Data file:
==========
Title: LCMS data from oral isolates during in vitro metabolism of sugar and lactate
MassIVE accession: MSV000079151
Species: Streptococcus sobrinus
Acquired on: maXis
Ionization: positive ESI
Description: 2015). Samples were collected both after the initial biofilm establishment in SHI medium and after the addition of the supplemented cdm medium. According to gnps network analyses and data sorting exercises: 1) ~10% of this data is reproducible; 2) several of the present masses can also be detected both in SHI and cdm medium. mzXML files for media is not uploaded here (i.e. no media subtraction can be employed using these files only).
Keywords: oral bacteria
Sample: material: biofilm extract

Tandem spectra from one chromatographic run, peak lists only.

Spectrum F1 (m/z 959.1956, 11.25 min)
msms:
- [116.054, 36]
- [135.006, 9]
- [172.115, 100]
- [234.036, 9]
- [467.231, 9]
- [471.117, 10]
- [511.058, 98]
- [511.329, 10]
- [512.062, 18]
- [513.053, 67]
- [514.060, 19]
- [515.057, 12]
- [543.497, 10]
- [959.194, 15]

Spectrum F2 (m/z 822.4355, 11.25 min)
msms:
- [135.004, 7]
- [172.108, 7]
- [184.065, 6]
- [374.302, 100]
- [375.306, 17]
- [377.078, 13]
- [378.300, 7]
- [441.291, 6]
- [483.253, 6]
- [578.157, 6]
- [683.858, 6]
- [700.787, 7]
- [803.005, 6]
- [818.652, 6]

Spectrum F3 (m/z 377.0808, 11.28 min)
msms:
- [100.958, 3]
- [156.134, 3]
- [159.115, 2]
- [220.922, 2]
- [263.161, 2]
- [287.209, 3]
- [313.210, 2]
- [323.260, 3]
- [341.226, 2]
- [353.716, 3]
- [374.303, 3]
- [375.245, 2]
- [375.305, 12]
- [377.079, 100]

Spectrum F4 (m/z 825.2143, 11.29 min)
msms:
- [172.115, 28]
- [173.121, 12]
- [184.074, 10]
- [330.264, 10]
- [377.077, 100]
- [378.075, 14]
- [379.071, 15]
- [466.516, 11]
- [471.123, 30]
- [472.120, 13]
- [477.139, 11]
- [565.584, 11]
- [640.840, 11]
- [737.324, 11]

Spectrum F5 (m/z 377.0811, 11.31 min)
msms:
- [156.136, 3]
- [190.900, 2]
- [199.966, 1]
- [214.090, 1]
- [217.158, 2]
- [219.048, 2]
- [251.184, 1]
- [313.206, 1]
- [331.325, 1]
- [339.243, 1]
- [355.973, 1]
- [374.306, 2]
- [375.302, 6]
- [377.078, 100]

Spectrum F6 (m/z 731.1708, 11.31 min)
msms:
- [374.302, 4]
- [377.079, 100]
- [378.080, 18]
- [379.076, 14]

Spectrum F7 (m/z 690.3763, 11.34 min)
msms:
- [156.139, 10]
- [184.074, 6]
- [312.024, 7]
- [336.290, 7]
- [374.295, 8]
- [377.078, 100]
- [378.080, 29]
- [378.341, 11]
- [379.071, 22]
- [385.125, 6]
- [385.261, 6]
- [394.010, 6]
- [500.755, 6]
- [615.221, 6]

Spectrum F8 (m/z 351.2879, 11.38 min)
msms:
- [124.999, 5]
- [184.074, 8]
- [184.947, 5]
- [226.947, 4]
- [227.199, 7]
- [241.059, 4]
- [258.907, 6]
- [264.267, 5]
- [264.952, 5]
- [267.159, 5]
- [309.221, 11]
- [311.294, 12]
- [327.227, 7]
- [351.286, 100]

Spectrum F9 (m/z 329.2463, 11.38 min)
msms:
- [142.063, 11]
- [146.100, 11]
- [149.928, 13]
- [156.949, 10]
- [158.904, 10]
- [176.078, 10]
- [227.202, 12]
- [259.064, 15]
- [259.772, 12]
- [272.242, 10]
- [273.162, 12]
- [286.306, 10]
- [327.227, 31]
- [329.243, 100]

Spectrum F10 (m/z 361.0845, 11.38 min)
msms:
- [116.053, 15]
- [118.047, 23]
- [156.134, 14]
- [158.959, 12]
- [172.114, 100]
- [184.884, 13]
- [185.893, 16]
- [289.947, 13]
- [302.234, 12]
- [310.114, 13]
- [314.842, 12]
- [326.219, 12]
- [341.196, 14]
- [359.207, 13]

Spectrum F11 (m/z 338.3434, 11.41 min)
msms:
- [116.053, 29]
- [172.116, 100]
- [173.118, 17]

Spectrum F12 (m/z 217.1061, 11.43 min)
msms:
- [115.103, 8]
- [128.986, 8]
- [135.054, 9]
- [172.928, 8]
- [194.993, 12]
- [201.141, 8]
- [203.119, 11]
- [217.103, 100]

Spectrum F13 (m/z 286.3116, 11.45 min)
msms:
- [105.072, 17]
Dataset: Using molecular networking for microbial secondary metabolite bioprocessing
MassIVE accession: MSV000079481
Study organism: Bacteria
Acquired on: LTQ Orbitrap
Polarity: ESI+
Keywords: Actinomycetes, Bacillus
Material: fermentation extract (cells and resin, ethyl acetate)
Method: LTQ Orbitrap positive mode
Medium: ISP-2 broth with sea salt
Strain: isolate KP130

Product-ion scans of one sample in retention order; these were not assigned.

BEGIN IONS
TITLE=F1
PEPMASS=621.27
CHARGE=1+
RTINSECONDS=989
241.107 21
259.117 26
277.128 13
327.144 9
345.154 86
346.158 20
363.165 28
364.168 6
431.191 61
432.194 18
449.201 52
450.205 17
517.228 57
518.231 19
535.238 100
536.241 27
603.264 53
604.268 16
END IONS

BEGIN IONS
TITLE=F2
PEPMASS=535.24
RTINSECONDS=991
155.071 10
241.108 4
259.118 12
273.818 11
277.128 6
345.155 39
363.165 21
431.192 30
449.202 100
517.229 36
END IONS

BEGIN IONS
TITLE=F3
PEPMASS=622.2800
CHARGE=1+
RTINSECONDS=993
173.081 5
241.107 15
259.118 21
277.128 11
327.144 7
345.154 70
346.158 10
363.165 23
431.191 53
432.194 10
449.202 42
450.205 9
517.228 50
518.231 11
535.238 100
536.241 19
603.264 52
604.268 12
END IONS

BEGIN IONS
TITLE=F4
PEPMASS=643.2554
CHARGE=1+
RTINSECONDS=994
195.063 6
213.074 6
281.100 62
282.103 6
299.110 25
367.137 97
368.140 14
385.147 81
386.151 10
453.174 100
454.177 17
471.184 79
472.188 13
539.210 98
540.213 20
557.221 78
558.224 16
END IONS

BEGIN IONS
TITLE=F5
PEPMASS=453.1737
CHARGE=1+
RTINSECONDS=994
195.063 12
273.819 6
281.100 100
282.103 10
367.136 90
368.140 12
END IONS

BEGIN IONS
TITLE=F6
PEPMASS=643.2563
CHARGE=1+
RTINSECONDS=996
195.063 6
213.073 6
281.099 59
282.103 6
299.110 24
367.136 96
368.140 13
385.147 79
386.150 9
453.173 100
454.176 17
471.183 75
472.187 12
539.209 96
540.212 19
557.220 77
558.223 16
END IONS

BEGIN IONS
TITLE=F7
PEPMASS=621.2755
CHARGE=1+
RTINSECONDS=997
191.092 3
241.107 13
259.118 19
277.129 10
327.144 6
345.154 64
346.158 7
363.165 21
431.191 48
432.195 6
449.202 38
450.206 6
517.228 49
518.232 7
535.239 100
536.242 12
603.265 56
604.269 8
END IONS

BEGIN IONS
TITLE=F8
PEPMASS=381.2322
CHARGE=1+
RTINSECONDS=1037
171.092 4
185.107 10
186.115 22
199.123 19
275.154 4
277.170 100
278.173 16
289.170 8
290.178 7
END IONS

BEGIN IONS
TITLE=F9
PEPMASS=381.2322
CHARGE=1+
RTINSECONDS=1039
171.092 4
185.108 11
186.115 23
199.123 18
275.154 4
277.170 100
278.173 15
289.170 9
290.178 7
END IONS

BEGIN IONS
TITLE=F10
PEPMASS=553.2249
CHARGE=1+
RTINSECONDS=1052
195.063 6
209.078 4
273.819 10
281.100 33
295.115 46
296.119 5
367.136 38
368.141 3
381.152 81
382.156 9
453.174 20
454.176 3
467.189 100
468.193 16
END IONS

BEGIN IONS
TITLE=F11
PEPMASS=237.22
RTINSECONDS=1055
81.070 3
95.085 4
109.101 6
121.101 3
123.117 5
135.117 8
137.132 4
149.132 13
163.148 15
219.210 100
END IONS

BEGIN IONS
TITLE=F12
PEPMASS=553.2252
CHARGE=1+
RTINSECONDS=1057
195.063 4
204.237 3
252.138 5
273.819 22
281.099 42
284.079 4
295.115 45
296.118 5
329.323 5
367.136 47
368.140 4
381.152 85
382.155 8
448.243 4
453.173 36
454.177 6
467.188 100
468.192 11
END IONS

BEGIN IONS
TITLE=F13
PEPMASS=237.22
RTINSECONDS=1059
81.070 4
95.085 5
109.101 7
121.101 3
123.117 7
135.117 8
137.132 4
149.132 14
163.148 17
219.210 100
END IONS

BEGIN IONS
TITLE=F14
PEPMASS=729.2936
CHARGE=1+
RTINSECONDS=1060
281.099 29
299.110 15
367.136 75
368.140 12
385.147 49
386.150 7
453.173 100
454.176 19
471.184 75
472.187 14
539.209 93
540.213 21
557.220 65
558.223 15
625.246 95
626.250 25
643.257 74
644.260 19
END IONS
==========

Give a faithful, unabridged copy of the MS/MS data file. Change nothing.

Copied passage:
Title: LCMS data from oral isolates during in vitro metabolism of sugar and lactate
MassIVE accession: MSV000079151
Species: Streptococcus sobrinus
Acquired on: maXis
Ionization: positive ESI
Description: 2015). Samples were collected both after the initial biofilm establishment in SHI medium and after the addition of the supplemented cdm medium. According to gnps network analyses and data sorting exercises: 1) ~10% of this data is reproducible; 2) several of the present masses can also be detected both in SHI and cdm medium. mzXML files for media is not uploaded here (i.e. no media subtraction can be employed using these files only).
Keywords: oral bacteria
Sample: material: biofilm extract

Tandem spectra from one chromatographic run, peak lists only.

Spectrum F1 (m/z 959.1956, 11.25 min)
msms:
- [116.054, 36]
- [135.006, 9]
- [172.115, 100]
- [234.036, 9]
- [467.231, 9]
- [471.117, 10]
- [511.058, 98]
- [511.329, 10]
- [512.062, 18]
- [513.053, 67]
- [514.060, 19]
- [515.057, 12]
- [543.497, 10]
- [959.194, 15]

Spectrum F2 (m/z 822.4355, 11.25 min)
msms:
- [135.004, 7]
- [172.108, 7]
- [184.065, 6]
- [374.302, 100]
- [375.306, 17]
- [377.078, 13]
- [378.300, 7]
- [441.291, 6]
- [483.253, 6]
- [578.157, 6]
- [683.858, 6]
- [700.787, 7]
- [803.005, 6]
- [818.652, 6]

Spectrum F3 (m/z 377.0808, 11.28 min)
msms:
- [100.958, 3]
- [156.134, 3]
- [159.115, 2]
- [220.922, 2]
- [263.161, 2]
- [287.209, 3]
- [313.210, 2]
- [323.260, 3]
- [341.226, 2]
- [353.716, 3]
- [374.303, 3]
- [375.245, 2]
- [375.305, 12]
- [377.079, 100]

Spectrum F4 (m/z 825.2143, 11.29 min)
msms:
- [172.115, 28]
- [173.121, 12]
- [184.074, 10]
- [330.264, 10]
- [377.077, 100]
- [378.075, 14]
- [379.071, 15]
- [466.516, 11]
- [471.123, 30]
- [472.120, 13]
- [477.139, 11]
- [565.584, 11]
- [640.840, 11]
- [737.324, 11]

Spectrum F5 (m/z 377.0811, 11.31 min)
msms:
- [156.136, 3]
- [190.900, 2]
- [199.966, 1]
- [214.090, 1]
- [217.158, 2]
- [219.048, 2]
- [251.184, 1]
- [313.206, 1]
- [331.325, 1]
- [339.243, 1]
- [355.973, 1]
- [374.306, 2]
- [375.302, 6]
- [377.078, 100]

Spectrum F6 (m/z 731.1708, 11.31 min)
msms:
- [374.302, 4]
- [377.079, 100]
- [378.080, 18]
- [379.076, 14]

Spectrum F7 (m/z 690.3763, 11.34 min)
msms:
- [156.139, 10]
- [184.074, 6]
- [312.024, 7]
- [336.290, 7]
- [374.295, 8]
- [377.078, 100]
- [378.080, 29]
- [378.341, 11]
- [379.071, 22]
- [385.125, 6]
- [385.261, 6]
- [394.010, 6]
- [500.755, 6]
- [615.221, 6]

Spectrum F8 (m/z 351.2879, 11.38 min)
msms:
- [124.999, 5]
- [184.074, 8]
- [184.947, 5]
- [226.947, 4]
- [227.199, 7]
- [241.059, 4]
- [258.907, 6]
- [264.267, 5]
- [264.952, 5]
- [267.159, 5]
- [309.221, 11]
- [311.294, 12]
- [327.227, 7]
- [351.286, 100]

Spectrum F9 (m/z 329.2463, 11.38 min)
msms:
- [142.063, 11]
- [146.100, 11]
- [149.928, 13]
- [156.949, 10]
- [158.904, 10]
- [176.078, 10]
- [227.202, 12]
- [259.064, 15]
- [259.772, 12]
- [272.242, 10]
- [273.162, 12]
- [286.306, 10]
- [327.227, 31]
- [329.243, 100]

Spectrum F10 (m/z 361.0845, 11.38 min)
msms:
- [116.053, 15]
- [118.047, 23]
- [156.134, 14]
- [158.959, 12]
- [172.114, 100]
- [184.884, 13]
- [185.893, 16]
- [289.947, 13]
- [302.234, 12]
- [310.114, 13]
- [314.842, 12]
- [326.219, 12]
- [341.196, 14]
- [359.207, 13]

Spectrum F11 (m/z 338.3434, 11.41 min)
msms:
- [116.053, 29]
- [172.116, 100]
- [173.118, 17]

Spectrum F12 (m/z 217.1061, 11.43 min)
msms:
- [115.103, 8]
- [128.986, 8]
- [135.054, 9]
- [172.928, 8]
- [194.993, 12]
- [201.141, 8]
- [203.119, 11]
- [217.103, 100]

Spectrum F13 (m/z 286.3116, 11.45 min)
msms:
- [105.072, 17]
Dataset: Using molecular networking for microbial secondary metabolite bioprocessing
MassIVE accession: MSV000079481
Study organism: Bacteria
Acquired on: LTQ Orbitrap
Polarity: ESI+
Keywords: Actinomycetes, Bacillus
Material: fermentation extract (cells and resin, ethyl acetate)
Method: LTQ Orbitrap positive mode
Medium: ISP-2 broth with sea salt
Strain: isolate KP130

Product-ion scans of one sample in retention order; these were not assigned.

BEGIN IONS
TITLE=F1
PEPMASS=621.27
CHARGE=1+
RTINSECONDS=989
241.107 21
259.117 26
277.128 13
327.144 9
345.154 86
346.158 20
363.165 28
364.168 6
431.191 61
432.194 18
449.201 52
450.205 17
517.228 57
518.231 19
535.238 100
536.241 27
603.264 53
604.268 16
END IONS

BEGIN IONS
TITLE=F2
PEPMASS=535.24
RTINSECONDS=991
155.071 10
241.108 4
259.118 12
273.818 11
277.128 6
345.155 39
363.165 21
431.192 30
449.202 100
517.229 36
END IONS

BEGIN IONS
TITLE=F3
PEPMASS=622.2800
CHARGE=1+
RTINSECONDS=993
173.081 5
241.107 15
259.118 21
277.128 11
327.144 7
345.154 70
346.158 10
363.165 23
431.191 53
432.194 10
449.202 42
450.205 9
517.228 50
518.231 11
535.238 100
536.241 19
603.264 52
604.268 12
END IONS

BEGIN IONS
TITLE=F4
PEPMASS=643.2554
CHARGE=1+
RTINSECONDS=994
195.063 6
213.074 6
281.100 62
282.103 6
299.110 25
367.137 97
368.140 14
385.147 81
386.151 10
453.174 100
454.177 17
471.184 79
472.188 13
539.210 98
540.213 20
557.221 78
558.224 16
END IONS

BEGIN IONS
TITLE=F5
PEPMASS=453.1737
CHARGE=1+
RTINSECONDS=994
195.063 12
273.819 6
281.100 100
282.103 10
367.136 90
368.140 12
END IONS

BEGIN IONS
TITLE=F6
PEPMASS=643.2563
CHARGE=1+
RTINSECONDS=996
195.063 6
213.073 6
281.099 59
282.103 6
299.110 24
367.136 96
368.140 13
385.147 79
386.150 9
453.173 100
454.176 17
471.183 75
472.187 12
539.209 96
540.212 19
557.220 77
558.223 16
END IONS

BEGIN IONS
TITLE=F7
PEPMASS=621.2755
CHARGE=1+
RTINSECONDS=997
191.092 3
241.107 13
259.118 19
277.129 10
327.144 6
345.154 64
346.158 7
363.165 21
431.191 48
432.195 6
449.202 38
450.206 6
517.228 49
518.232 7
535.239 100
536.242 12
603.265 56
604.269 8
END IONS

BEGIN IONS
TITLE=F8
PEPMASS=381.2322
CHARGE=1+
RTINSECONDS=1037
171.092 4
185.107 10
186.115 22
199.123 19
275.154 4
277.170 100
278.173 16
289.170 8
290.178 7
END IONS

BEGIN IONS
TITLE=F9
PEPMASS=381.2322
CHARGE=1+
RTINSECONDS=1039
171.092 4
185.108 11
186.115 23
199.123 18
275.154 4
277.170 100
278.173 15
289.170 9
290.178 7
END IONS

BEGIN IONS
TITLE=F10
PEPMASS=553.2249
CHARGE=1+
RTINSECONDS=1052
195.063 6
209.078 4
273.819 10
281.100 33
295.115 46
296.119 5
367.136 38
368.141 3
381.152 81
382.156 9
453.174 20
454.176 3
467.189 100
468.193 16
END IONS

BEGIN IONS
TITLE=F11
PEPMASS=237.22
RTINSECONDS=1055
81.070 3
95.085 4
109.101 6
121.101 3
123.117 5
135.117 8
137.132 4
149.132 13
163.148 15
219.210 100
END IONS

BEGIN IONS
TITLE=F12
PEPMASS=553.2252
CHARGE=1+
RTINSECONDS=1057
195.063 4
204.237 3
252.138 5
273.819 22
281.099 42
284.079 4
295.115 45
296.118 5
329.323 5
367.136 47
368.140 4
381.152 85
382.155 8
448.243 4
453.173 36
454.177 6
467.188 100
468.192 11
END IONS

BEGIN IONS
TITLE=F13
PEPMASS=237.22
RTINSECONDS=1059
81.070 4
95.085 5
109.101 7
121.101 3
123.117 7
135.117 8
137.132 4
149.132 14
163.148 17
219.210 100
END IONS

BEGIN IONS
TITLE=F14
PEPMASS=729.2936
CHARGE=1+
RTINSECONDS=1060
281.099 29
299.110 15
367.136 75
368.140 12
385.147 49
386.150 7
453.173 100
454.176 19
471.184 75
472.187 14
539.209 93
540.213 21
557.220 65
558.223 15
625.246 95
626.250 25
643.257 74
644.260 19
END IONS